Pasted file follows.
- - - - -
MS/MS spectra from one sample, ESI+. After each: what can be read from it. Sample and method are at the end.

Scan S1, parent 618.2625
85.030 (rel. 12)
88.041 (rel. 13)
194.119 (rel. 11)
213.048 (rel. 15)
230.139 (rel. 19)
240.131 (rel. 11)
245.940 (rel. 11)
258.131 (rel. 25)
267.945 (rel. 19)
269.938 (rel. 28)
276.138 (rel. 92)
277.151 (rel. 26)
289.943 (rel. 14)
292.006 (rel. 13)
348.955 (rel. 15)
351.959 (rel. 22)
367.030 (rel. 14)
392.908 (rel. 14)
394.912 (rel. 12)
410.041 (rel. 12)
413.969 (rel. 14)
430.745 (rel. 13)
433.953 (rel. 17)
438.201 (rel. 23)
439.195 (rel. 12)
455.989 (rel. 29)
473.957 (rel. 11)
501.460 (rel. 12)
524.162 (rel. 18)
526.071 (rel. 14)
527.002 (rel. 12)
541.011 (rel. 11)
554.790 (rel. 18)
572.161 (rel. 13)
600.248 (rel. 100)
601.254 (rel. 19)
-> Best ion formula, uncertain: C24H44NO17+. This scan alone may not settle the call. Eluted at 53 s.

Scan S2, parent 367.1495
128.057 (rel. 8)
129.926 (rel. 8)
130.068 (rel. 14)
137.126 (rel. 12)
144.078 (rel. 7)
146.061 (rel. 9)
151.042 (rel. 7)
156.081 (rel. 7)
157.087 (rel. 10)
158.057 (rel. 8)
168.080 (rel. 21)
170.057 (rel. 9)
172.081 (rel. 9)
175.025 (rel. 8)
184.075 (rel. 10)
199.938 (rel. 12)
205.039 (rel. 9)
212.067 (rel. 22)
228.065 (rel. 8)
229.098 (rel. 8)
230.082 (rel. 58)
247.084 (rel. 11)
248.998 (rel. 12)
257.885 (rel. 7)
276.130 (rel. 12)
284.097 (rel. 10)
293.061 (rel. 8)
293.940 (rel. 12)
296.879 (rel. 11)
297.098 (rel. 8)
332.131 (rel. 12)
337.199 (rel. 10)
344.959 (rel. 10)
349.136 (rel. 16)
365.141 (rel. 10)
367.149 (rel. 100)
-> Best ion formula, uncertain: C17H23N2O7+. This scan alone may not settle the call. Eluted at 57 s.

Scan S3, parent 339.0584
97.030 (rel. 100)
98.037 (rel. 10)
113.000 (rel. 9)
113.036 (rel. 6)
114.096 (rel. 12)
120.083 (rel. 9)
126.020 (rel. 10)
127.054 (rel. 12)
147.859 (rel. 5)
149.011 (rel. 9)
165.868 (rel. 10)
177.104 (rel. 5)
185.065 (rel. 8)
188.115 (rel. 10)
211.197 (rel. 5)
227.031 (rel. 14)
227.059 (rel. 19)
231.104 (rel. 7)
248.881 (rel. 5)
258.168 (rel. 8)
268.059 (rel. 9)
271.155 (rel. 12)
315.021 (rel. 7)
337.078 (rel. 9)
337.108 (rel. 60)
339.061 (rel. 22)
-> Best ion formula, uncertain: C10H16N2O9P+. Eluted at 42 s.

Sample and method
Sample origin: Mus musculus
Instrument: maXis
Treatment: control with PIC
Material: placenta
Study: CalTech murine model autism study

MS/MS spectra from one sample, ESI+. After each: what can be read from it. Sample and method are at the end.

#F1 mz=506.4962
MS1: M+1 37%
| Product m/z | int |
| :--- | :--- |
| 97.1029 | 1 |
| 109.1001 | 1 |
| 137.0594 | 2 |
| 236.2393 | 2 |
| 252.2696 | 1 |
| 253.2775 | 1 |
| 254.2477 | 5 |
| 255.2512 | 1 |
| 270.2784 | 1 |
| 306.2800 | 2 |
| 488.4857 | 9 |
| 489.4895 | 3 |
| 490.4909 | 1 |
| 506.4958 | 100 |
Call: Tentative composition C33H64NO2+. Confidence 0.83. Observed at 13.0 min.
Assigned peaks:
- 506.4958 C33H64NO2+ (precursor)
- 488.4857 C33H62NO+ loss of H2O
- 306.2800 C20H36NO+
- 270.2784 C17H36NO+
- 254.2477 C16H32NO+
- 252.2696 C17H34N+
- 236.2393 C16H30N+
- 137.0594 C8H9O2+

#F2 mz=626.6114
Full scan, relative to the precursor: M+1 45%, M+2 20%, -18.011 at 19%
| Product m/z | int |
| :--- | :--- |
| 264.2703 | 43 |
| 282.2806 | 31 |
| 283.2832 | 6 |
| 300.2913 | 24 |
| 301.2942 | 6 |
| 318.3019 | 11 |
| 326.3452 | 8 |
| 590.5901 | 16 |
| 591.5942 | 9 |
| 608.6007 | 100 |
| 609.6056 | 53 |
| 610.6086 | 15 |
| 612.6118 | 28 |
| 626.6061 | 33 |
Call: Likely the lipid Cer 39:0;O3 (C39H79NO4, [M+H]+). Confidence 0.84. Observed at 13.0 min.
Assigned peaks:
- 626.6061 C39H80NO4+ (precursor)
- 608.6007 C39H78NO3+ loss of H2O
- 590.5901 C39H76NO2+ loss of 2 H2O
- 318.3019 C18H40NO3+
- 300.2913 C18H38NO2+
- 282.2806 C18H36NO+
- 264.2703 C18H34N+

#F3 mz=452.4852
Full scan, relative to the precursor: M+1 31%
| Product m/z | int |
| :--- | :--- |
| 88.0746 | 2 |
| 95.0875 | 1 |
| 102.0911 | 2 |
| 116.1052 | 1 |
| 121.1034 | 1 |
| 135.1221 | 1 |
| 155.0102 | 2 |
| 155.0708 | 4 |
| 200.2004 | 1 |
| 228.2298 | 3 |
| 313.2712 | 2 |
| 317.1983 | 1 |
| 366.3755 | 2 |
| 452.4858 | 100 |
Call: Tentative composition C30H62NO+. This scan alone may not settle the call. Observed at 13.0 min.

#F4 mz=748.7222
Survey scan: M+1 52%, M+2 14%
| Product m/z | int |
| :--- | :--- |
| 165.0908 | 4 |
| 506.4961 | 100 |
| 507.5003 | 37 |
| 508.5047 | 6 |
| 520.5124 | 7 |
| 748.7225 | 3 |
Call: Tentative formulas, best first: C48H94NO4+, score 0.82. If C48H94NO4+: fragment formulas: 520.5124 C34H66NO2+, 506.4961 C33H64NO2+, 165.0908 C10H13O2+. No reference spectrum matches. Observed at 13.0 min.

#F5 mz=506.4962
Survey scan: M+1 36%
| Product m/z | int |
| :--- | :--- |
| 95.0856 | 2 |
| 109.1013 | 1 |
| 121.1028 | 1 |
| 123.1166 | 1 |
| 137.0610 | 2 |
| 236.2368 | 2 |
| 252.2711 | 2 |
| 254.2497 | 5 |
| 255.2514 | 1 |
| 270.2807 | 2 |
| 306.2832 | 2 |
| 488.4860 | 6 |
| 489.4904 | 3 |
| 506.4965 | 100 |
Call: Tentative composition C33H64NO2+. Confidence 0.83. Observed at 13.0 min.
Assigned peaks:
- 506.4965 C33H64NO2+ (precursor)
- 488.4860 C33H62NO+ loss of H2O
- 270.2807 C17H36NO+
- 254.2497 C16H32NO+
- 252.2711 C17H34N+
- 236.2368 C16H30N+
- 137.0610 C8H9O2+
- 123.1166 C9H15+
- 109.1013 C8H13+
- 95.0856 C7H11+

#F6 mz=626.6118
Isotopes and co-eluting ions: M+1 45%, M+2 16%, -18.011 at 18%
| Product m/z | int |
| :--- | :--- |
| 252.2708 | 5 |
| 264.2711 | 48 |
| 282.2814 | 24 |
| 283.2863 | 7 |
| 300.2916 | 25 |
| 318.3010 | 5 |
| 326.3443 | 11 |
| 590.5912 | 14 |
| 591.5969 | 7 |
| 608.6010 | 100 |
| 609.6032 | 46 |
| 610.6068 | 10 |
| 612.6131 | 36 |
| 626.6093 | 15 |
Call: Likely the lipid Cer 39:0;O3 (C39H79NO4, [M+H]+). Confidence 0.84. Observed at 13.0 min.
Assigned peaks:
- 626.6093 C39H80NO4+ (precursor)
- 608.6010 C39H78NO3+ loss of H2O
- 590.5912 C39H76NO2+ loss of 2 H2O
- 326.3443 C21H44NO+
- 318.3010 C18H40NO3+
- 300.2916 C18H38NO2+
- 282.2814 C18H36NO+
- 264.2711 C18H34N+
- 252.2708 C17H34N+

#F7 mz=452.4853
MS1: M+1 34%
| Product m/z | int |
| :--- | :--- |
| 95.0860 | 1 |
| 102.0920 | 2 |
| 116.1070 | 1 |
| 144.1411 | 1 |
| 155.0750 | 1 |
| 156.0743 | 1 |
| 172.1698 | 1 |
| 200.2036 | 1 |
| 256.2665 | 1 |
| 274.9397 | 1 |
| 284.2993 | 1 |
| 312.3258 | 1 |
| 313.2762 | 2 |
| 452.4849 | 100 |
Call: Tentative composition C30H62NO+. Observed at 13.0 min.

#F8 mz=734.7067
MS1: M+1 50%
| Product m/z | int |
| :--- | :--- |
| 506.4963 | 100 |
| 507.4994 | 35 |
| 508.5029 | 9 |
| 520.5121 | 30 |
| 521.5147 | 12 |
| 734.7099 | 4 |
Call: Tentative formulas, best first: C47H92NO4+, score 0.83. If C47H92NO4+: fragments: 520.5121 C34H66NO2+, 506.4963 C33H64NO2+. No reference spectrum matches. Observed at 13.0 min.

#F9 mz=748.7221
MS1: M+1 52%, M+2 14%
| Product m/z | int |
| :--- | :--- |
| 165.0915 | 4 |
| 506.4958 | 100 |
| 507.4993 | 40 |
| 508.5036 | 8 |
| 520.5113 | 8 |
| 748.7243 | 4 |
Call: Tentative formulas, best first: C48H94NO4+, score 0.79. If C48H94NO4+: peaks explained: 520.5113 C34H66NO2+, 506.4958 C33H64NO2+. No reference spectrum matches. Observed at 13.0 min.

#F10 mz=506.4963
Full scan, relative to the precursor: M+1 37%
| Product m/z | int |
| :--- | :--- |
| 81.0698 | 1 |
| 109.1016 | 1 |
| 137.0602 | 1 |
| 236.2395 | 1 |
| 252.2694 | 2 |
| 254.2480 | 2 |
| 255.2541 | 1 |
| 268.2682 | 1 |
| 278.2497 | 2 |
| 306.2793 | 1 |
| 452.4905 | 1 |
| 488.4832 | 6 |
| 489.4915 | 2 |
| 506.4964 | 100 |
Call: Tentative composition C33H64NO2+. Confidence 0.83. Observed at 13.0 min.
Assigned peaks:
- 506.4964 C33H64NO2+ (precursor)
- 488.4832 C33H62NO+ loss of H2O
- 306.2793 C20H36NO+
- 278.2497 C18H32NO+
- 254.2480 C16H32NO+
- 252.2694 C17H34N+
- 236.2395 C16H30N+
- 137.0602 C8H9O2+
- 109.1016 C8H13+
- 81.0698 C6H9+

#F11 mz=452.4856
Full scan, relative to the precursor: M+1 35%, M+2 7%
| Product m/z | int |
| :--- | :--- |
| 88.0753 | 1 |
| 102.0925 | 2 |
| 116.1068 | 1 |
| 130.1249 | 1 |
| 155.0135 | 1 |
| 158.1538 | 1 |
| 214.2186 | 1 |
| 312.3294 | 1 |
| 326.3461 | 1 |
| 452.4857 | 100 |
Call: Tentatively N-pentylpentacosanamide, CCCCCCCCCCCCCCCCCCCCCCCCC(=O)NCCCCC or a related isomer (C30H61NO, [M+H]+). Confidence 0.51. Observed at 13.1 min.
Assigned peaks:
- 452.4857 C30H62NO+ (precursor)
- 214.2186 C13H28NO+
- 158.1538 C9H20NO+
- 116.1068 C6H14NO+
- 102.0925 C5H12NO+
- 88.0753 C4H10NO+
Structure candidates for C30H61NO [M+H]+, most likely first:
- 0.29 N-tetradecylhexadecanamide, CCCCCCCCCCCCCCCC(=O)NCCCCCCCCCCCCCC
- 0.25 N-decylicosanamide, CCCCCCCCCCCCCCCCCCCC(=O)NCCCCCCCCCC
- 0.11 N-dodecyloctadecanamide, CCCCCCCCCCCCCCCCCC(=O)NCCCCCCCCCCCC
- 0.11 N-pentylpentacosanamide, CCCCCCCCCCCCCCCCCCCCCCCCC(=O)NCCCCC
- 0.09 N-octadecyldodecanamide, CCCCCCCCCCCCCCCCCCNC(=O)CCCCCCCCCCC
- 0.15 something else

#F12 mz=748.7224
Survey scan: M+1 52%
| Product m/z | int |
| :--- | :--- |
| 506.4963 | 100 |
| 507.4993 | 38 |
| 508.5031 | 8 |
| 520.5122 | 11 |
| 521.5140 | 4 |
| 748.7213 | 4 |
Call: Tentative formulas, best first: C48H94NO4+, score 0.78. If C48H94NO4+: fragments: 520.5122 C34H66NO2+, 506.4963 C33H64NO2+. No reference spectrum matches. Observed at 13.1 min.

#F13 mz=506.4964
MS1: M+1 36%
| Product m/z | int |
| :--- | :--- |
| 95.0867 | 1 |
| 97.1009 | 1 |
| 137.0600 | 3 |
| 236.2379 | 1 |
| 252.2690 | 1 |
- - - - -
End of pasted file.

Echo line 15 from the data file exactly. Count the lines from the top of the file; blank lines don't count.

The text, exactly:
289.943 (rel. 14)